Jan 23, 2020
folder_opencategory: Literature

Martin Luther King in his letter of response to the Call for Unity by a group of clergymen based in the small town of Birmingham sites many religious examples to help him make his case. Here he was accused by the clergymen of taking part in the businesses of their town and interrupting the order. He wrote the letter from a jail in Birmingham, and the letter was written on the 6th of April 1963. The main aim of writing the letter to the clergymen was to prove his point in the fight against racism. In addressing the clergymen, King skillfully employs religious examples and analogies that they can hardly argue with. King provides numerous examples from the Bible, and he knows that this would not go unnoticed by the clergymen considering they were men of God and knew the Bible well.

Just as the Israelites were suffering in Egypt and they called upon the Lord to help them out of their predicament, so were the people of Birmingham, and this is why he responded to their cries of racism and segregation. The example of the story of the Israelites is a good one in this case as the clergymen are quite aware of the story and can relate to it quite easily. He was aware that by using such a famous story from the Bible and alluding it to the circumstances that led to his presence in the town would help pass the message across and justify his presence in the small town of Birmingham. The significance of this point is in the similarity of how the Israelites were going through oppressions, because they had no liberty and rights to help them. This was the case with racial discrimination and segregation seen in Birmingham. This would also mean that the people of Birmingham needed someone to come to their aid just as Moses did during the time of injustices against the Israelites.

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In his letter, King says that he is in the prison in Birmingham, because injustice was committed. He goes ahead to say that it was the same case with the prophets in the 18th century. Here he is trying to bring out the point that even religious leaders who were fighting for truth in the past were also convicted even though they were fighting for a worthy cause. “Let justice roll down like waters and righteousness like an ever flowing stream. Was not Paul an extremist for the Christian gospel” (p. 24).

The Macedonian Churches ask Paul for help in the New Testament, and the King alludes to this story in his letter. This is similar to his situation where the people of Birmingham were seeking assistance from a person outside their town who understood their grievances and was in the best position to help them. Whenever people in the Bible needed assistance, they used to ask for help from a person they knew was in the best position to help them. Therefore, why in this case would the people of Birmingham fail to ask for the help of Martin Luther King when they were aware he could help them? “But more basically, I am in Birmingham because injustice is here. Just as the prophets of the eighth century B.C. left their villages and carried their "thus saith the Lord" far beyond the boundaries of their home towns, and just as the Apostle Paul left his village of Tarsus and carried the gospel of Jesus Christ to the far corners of the Greco Roman world, so am I compelled to carry the gospel of freedom beyond my own home town. Like Paul, I must constantly respond to the Macedonian call for aid” (p. 3).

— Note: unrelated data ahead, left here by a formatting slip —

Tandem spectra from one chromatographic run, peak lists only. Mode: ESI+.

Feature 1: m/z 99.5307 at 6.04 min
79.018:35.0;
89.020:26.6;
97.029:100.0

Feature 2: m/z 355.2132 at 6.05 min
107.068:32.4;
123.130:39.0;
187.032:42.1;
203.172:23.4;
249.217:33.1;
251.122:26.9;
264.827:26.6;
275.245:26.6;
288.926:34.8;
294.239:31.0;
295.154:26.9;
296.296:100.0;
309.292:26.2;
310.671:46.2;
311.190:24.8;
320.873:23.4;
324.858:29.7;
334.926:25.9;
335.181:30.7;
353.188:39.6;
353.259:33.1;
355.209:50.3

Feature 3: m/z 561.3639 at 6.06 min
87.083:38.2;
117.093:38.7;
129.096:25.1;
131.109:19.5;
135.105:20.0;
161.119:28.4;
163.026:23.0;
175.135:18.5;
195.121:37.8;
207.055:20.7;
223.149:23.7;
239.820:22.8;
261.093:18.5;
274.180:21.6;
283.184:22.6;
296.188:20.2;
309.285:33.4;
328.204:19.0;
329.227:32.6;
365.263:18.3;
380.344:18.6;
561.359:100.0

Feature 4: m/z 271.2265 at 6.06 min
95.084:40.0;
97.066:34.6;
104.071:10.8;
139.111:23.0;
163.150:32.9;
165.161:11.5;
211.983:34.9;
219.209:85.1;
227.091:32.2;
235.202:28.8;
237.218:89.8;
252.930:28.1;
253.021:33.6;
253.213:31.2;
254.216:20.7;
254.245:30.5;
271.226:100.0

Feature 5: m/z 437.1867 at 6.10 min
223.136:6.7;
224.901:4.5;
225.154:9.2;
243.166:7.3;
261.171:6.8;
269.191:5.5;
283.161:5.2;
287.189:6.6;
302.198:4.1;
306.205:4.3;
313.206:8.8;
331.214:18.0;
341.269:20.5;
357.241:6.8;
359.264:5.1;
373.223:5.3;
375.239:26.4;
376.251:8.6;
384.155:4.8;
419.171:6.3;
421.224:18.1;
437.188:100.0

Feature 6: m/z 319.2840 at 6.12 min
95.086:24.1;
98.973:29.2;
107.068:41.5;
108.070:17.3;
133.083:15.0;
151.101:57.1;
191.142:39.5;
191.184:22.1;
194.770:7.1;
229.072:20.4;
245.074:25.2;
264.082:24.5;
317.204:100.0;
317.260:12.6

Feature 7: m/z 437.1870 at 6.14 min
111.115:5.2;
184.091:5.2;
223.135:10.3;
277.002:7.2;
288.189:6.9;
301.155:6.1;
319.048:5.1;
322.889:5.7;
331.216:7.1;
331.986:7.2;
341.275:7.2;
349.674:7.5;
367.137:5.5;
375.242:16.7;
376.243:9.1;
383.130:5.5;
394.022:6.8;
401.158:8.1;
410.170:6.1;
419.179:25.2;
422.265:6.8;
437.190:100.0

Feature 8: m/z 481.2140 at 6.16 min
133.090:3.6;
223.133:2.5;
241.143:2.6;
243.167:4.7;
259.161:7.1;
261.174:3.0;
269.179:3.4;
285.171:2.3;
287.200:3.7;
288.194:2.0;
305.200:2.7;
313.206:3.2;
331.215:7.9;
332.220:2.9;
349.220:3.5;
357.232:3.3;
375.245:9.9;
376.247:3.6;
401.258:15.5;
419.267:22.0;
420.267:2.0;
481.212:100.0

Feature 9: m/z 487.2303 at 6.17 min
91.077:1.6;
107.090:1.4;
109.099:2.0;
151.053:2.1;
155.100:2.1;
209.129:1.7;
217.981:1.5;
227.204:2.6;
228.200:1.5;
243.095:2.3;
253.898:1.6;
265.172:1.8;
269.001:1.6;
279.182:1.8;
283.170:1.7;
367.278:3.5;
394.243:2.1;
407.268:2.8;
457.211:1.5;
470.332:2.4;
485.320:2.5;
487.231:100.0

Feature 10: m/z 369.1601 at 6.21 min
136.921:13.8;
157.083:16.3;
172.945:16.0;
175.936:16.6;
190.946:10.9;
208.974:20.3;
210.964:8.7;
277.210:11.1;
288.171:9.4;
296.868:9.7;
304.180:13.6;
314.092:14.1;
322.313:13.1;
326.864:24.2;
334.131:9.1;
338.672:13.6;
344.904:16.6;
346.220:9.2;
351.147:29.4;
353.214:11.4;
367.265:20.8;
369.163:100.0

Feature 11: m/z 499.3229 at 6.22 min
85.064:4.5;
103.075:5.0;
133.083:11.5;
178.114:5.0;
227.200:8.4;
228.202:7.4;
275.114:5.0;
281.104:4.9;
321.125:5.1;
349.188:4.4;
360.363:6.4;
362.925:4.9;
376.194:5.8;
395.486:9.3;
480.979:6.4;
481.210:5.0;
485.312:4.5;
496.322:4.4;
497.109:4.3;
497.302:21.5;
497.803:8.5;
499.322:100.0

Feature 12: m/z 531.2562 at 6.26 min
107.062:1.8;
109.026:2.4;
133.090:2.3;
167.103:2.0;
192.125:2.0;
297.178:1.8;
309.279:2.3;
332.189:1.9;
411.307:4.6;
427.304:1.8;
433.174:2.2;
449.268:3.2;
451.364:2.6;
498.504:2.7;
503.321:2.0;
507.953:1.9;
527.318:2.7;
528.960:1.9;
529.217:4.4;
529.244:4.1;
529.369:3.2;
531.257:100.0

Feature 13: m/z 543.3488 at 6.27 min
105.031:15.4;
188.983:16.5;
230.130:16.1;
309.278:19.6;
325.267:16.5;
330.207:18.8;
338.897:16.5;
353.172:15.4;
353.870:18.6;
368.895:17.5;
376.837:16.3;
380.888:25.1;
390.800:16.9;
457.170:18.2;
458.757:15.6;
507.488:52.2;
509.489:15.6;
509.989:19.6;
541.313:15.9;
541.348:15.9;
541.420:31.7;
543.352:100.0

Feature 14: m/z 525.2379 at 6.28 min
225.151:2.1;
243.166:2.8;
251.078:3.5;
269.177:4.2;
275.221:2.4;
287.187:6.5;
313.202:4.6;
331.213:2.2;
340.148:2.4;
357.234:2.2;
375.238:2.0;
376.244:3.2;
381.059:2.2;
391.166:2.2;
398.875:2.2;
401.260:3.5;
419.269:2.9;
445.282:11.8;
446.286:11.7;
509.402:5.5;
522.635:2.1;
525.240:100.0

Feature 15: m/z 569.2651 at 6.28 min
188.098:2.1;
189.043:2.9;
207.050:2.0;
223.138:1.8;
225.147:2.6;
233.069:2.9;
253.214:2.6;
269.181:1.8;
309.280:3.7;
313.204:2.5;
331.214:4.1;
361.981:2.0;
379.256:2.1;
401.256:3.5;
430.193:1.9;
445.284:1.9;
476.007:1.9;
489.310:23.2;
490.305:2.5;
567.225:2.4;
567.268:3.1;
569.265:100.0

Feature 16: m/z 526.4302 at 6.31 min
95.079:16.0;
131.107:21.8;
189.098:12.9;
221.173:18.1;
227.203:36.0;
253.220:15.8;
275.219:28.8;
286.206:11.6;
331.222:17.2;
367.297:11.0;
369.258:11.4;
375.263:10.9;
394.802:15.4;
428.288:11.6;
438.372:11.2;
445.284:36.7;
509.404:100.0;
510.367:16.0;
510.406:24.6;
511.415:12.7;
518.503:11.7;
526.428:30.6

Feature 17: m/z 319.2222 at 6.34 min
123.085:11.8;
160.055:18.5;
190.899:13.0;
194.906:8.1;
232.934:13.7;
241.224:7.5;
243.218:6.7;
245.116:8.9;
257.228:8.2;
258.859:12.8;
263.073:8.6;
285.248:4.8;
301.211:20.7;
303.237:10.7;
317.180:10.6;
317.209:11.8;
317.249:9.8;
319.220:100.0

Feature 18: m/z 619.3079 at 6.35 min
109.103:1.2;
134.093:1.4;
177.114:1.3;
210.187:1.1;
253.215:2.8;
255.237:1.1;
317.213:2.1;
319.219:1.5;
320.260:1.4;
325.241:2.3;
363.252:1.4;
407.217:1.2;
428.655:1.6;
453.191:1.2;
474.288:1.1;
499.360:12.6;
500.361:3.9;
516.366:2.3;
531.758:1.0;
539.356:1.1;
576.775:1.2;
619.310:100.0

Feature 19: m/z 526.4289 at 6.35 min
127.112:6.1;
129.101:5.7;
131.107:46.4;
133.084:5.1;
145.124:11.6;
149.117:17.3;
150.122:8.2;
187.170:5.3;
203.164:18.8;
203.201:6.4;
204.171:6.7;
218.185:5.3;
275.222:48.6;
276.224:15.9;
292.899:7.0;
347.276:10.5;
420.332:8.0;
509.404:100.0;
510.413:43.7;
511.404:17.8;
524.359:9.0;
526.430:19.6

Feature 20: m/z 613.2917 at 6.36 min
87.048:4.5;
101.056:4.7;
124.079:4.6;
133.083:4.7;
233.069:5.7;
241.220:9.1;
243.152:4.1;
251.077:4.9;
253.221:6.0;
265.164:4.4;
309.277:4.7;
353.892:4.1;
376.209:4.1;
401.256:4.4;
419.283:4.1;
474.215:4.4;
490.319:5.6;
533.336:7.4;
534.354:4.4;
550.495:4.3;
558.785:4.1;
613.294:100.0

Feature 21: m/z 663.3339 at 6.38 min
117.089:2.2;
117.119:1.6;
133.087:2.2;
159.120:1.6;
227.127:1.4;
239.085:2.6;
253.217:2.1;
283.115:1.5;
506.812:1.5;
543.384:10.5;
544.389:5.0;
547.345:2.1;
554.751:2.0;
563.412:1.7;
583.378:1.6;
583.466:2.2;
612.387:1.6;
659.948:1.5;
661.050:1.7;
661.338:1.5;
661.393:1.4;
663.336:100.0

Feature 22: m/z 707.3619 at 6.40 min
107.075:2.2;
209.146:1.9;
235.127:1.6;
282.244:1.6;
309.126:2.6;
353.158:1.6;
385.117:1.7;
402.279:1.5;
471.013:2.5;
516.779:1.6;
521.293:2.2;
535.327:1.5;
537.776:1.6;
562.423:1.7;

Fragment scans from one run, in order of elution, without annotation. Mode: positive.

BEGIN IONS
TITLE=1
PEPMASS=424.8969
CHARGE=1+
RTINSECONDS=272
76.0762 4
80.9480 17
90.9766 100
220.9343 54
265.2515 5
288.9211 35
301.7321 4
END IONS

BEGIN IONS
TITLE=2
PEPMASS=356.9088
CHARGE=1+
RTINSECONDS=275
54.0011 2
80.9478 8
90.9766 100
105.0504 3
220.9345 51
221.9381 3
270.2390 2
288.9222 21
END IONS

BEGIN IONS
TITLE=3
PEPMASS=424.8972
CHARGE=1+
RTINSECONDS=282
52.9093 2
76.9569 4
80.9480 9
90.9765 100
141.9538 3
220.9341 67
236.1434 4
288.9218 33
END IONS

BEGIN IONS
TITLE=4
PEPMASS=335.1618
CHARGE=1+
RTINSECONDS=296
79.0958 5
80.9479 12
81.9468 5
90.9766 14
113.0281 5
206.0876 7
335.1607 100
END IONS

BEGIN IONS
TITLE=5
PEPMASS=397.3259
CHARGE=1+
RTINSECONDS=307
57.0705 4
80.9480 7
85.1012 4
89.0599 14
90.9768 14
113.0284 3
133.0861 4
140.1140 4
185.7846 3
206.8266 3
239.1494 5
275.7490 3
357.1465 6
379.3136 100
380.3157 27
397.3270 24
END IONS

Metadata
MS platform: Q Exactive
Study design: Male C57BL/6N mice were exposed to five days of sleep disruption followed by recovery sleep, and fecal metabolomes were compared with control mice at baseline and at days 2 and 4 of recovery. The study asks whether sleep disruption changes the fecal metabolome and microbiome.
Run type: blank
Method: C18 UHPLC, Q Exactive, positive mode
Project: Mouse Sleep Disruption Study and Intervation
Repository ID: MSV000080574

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In the Bible, prophets left their villages to go out and spread the gospel to people in different parts of the world. It is also clear that the clergymen were aware that they had a responsibility to spread the gospel to every corner of the earth with no one questioning their presence in their city. This was the aim of Martin Luther King Junior when he brings the example of eight prophets who went round spreading the word. This case is similar to Paul who went to different cities spreading the word and preaching to people. Martin Luther King Junior sees this as a similar mission where he has to go to every part of the country to make sure that everyone is liberated and no one is going through any form of injustice. As people expected no one to deter Paul and the prophets from going to different places to spread the word, so is Martin Luther in his mission in Birmingham. In this letter, King aims at appealing to both prophetic impulses and rationalism in the argument that democracy was inherent to all human beings.

These religious quotes that King keeps repeating in the letter show that he knew that the only way he could persuade the clergymen of his mission in the city was by alluding to what they dealt daily. Through his reconciliatory tone, he is able to bring in a convincing argument with the use of religious and political views that cannot go unnoticed as one reads the letter. He does not forget to appeal to the clergymen to forgive him, and at the end of his letter he says, “If I have said anything in this letter that overstates the truth and indicates an unreasonable impatience, I beg you to forgive me. If I have said anything that understates the truth and indicates my having a patience that allows me to settle for anything less than brotherhood, I beg God to forgive me” (p. 38).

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